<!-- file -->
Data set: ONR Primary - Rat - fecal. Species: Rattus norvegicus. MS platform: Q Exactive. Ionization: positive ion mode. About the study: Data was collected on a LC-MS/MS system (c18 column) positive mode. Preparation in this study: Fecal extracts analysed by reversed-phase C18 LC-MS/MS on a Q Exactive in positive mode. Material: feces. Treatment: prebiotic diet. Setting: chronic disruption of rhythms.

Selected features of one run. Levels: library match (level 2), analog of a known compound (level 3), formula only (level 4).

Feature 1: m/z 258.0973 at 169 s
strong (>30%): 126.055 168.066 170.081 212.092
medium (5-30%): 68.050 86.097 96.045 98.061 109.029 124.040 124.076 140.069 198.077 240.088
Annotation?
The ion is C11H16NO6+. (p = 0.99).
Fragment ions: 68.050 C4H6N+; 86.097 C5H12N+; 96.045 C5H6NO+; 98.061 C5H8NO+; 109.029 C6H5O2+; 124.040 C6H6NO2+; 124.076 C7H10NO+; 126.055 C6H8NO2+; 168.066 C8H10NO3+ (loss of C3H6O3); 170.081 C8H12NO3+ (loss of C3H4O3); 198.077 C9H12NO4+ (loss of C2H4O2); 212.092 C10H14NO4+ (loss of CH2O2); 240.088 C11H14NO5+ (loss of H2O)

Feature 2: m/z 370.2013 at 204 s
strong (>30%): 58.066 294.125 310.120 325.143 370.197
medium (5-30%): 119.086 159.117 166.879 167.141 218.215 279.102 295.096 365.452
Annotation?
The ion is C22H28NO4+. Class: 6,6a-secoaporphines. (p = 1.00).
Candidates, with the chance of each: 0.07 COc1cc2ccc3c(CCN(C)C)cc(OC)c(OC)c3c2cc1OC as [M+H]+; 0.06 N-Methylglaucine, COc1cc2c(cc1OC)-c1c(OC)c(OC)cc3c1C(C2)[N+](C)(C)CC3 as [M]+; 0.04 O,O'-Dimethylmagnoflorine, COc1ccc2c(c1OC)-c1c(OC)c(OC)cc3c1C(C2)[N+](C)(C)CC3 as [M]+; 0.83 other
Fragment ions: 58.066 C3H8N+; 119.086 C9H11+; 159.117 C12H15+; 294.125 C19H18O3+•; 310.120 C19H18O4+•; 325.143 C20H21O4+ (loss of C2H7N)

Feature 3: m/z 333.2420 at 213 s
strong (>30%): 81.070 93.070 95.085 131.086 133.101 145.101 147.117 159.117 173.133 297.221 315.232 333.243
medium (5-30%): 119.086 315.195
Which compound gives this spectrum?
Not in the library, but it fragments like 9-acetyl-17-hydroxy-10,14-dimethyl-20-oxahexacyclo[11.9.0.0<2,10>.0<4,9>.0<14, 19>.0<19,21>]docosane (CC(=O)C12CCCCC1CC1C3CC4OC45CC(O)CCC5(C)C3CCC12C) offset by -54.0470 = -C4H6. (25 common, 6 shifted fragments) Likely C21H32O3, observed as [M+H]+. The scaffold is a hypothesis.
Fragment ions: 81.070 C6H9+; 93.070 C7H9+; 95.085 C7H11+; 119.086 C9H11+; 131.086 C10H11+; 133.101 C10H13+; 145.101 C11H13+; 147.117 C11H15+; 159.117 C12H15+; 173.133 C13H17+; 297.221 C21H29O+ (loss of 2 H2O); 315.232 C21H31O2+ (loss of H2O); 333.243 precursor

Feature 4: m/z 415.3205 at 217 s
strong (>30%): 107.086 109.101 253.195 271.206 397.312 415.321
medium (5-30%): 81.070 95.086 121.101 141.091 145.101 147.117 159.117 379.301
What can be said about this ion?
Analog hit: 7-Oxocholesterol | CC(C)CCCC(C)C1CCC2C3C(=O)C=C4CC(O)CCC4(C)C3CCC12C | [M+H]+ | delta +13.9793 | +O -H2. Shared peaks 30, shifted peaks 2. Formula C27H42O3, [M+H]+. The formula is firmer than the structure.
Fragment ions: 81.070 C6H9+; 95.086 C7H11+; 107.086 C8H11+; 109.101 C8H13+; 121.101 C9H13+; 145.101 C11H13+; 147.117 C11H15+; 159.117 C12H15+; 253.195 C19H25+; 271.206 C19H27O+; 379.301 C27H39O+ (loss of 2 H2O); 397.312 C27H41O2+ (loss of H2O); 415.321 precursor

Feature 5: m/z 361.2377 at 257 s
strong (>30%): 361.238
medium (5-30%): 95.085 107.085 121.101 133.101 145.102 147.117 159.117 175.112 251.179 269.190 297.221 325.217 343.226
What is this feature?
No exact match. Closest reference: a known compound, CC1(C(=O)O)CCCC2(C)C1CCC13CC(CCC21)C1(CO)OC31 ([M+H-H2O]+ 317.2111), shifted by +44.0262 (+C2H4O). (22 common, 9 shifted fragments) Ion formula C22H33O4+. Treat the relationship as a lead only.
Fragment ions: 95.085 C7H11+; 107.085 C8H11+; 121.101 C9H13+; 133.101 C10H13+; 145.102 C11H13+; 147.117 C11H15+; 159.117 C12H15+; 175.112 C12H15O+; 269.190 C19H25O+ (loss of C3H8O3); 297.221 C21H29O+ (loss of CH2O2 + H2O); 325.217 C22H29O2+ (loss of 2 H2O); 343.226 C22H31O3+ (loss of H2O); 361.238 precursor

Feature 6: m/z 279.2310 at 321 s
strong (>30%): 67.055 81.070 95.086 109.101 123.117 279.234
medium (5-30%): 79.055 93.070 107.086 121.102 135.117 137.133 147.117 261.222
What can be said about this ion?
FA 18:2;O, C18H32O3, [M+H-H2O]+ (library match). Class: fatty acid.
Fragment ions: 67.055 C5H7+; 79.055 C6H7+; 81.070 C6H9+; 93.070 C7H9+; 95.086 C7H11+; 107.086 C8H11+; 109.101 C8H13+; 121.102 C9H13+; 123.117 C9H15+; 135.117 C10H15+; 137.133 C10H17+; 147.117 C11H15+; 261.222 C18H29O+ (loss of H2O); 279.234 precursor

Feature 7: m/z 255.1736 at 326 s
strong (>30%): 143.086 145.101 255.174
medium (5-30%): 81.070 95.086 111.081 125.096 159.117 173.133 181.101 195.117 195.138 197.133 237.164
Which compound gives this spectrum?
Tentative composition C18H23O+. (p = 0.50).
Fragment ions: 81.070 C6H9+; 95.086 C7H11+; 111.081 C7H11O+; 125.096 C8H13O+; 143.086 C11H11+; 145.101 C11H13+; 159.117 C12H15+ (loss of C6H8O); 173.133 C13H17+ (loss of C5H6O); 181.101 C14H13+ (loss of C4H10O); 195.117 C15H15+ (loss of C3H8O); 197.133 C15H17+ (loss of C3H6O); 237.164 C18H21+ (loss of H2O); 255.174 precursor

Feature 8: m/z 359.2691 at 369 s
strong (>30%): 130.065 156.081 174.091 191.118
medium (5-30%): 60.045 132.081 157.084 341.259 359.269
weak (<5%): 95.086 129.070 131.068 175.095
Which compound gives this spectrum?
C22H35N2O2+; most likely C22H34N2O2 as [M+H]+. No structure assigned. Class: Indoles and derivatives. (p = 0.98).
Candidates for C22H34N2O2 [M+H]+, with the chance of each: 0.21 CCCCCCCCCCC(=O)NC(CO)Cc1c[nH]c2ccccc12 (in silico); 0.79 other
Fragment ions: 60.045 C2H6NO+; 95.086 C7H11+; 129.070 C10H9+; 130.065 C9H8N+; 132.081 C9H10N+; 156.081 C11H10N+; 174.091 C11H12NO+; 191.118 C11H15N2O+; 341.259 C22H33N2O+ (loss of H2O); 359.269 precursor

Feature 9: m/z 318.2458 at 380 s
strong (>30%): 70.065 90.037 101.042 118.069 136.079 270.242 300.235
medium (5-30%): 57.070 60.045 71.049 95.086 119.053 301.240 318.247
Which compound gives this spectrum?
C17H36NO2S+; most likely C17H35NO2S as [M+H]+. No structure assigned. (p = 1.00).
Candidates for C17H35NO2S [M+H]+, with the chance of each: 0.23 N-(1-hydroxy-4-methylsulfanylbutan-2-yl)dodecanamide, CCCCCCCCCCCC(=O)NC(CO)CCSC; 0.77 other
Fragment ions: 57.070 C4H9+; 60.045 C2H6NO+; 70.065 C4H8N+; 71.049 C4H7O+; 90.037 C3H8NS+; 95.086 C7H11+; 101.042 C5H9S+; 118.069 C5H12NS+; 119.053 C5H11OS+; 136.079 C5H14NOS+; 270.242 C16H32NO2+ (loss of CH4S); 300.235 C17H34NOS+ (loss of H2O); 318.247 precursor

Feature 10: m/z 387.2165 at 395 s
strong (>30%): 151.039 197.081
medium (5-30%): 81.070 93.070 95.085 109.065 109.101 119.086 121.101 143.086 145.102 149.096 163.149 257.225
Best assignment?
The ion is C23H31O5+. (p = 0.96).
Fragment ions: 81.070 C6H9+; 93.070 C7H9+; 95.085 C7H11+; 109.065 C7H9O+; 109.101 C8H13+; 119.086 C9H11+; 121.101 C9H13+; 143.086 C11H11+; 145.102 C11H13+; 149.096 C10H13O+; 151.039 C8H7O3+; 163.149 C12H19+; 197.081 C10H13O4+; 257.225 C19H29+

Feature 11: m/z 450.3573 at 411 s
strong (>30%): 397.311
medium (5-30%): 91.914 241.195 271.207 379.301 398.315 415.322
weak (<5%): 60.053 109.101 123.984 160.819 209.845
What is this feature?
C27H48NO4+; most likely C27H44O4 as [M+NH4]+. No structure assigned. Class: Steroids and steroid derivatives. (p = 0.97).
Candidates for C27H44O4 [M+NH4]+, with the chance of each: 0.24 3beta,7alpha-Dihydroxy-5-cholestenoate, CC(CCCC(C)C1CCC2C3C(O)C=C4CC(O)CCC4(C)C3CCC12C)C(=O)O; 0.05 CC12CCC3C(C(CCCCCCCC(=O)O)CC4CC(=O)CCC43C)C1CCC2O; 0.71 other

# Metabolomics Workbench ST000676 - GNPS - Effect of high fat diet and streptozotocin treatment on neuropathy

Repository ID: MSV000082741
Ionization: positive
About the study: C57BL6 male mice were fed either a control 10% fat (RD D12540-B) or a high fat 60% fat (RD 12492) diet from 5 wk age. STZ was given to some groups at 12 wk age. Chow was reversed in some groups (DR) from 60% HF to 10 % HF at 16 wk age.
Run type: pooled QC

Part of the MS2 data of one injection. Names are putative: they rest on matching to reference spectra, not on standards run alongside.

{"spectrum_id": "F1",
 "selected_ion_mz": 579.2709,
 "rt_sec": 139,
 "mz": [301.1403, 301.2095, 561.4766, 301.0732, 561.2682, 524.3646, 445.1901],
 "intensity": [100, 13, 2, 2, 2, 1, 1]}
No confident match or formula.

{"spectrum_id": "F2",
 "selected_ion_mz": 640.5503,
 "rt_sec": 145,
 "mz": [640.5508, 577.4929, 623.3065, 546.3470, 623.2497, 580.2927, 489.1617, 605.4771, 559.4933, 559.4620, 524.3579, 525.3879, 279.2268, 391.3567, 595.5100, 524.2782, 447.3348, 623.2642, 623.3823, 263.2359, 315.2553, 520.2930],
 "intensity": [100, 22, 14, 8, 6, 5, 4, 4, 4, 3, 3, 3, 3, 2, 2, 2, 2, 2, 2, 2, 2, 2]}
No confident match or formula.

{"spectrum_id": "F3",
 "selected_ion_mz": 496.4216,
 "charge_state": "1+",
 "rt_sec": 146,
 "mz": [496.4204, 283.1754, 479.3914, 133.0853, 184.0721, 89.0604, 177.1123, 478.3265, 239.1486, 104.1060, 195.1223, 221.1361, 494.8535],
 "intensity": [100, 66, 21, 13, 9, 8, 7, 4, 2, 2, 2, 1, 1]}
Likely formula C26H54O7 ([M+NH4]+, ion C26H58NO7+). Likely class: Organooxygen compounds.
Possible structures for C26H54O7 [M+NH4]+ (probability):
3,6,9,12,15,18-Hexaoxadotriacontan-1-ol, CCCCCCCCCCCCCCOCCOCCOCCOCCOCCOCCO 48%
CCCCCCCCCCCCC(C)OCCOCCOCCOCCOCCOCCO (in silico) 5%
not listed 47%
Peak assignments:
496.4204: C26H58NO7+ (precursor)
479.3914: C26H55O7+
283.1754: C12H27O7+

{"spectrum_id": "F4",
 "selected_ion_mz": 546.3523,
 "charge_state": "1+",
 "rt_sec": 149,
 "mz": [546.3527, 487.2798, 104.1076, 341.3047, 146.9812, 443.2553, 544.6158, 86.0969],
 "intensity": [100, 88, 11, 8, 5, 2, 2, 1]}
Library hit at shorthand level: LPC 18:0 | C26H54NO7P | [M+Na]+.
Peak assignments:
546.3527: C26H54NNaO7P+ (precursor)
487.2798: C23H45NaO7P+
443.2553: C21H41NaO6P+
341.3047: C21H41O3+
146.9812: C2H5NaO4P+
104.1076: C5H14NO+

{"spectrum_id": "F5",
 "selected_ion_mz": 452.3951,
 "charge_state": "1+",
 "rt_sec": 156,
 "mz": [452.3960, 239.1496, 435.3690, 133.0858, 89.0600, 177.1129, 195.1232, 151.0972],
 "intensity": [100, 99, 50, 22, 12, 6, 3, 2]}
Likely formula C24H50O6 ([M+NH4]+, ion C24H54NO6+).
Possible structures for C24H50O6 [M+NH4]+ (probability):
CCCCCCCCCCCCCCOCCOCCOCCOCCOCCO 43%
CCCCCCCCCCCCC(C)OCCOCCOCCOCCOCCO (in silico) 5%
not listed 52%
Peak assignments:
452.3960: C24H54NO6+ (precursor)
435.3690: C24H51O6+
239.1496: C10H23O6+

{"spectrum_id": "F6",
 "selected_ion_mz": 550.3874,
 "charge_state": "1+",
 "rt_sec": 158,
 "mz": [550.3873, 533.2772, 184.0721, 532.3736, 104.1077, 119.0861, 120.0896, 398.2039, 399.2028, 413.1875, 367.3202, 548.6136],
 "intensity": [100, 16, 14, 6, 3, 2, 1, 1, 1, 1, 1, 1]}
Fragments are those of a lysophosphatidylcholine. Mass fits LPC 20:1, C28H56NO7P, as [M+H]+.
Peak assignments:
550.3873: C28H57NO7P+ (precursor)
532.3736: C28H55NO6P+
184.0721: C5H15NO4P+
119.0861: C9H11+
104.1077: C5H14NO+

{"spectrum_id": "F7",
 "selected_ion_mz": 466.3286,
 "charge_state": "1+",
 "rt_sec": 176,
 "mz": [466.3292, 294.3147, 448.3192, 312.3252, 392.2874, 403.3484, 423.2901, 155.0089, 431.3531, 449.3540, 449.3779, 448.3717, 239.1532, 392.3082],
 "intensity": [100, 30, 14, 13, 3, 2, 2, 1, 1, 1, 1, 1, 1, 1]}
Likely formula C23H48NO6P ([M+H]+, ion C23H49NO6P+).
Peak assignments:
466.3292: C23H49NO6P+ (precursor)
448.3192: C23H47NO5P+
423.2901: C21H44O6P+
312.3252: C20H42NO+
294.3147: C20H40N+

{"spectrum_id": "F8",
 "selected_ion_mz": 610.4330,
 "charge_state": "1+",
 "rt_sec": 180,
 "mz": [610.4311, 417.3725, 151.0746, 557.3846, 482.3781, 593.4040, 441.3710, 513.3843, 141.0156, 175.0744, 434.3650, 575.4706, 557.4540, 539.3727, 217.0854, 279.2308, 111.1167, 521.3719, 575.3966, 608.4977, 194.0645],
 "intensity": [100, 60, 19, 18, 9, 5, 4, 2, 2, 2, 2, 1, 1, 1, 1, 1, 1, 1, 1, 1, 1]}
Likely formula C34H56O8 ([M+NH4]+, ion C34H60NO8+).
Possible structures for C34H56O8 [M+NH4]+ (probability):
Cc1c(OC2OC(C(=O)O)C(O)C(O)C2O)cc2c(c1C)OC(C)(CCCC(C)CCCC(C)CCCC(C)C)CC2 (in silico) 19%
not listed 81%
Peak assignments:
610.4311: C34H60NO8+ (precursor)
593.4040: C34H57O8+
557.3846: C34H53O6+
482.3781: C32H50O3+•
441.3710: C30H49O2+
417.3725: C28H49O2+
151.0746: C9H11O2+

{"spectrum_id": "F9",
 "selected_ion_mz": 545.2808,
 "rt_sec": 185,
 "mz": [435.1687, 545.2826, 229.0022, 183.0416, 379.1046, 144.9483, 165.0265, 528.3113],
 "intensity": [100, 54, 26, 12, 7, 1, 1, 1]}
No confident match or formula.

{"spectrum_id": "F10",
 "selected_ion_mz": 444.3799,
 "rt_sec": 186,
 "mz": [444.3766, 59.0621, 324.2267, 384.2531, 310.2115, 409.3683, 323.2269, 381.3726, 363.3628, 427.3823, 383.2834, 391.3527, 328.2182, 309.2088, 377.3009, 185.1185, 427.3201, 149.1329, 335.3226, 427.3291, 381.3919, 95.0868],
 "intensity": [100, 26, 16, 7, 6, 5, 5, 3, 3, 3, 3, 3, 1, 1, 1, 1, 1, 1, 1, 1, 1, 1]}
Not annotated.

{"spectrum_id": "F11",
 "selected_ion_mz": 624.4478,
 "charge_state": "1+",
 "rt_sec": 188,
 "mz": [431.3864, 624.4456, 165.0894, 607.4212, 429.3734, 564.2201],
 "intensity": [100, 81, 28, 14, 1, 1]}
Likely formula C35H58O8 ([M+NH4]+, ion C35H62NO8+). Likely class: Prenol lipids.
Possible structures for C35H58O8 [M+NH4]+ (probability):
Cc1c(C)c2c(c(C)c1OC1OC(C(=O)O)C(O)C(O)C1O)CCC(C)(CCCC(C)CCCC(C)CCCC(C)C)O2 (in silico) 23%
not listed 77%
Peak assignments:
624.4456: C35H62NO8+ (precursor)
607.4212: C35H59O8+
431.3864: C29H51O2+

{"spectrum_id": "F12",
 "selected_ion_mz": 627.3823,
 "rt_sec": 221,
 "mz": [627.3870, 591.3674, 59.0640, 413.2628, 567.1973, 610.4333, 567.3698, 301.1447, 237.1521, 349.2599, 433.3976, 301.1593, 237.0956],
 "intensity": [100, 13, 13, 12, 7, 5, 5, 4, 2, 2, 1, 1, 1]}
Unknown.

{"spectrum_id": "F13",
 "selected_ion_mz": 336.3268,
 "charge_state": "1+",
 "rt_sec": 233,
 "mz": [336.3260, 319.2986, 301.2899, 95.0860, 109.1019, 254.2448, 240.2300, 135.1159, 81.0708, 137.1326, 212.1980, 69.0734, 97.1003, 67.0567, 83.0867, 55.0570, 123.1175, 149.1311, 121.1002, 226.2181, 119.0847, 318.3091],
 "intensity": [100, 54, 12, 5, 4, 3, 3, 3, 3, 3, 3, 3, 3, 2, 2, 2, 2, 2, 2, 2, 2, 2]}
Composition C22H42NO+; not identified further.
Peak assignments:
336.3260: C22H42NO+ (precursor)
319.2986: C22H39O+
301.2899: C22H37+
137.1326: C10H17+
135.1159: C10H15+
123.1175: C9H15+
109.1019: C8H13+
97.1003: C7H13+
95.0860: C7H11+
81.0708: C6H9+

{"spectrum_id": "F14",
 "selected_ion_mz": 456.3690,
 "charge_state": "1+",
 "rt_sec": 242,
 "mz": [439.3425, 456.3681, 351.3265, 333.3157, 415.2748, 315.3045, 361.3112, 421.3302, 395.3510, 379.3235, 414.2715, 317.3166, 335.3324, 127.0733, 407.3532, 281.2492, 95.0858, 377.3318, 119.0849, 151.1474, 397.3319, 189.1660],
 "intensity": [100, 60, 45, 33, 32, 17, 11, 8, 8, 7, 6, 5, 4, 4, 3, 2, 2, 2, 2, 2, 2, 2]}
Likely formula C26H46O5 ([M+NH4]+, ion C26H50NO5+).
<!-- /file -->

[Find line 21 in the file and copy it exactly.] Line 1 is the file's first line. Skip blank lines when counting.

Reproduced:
Fragment ions: 81.070 C6H9+; 93.070 C7H9+; 95.085 C7H11+; 119.086 C9H11+; 131.086 C10H11+; 133.101 C10H13+; 145.101 C11H13+; 147.117 C11H15+; 159.117 C12H15+; 173.133 C13H17+; 297.221 C21H29O+ (loss of 2 H2O); 315.232 C21H31O2+ (loss of H2O); 333.243 precursor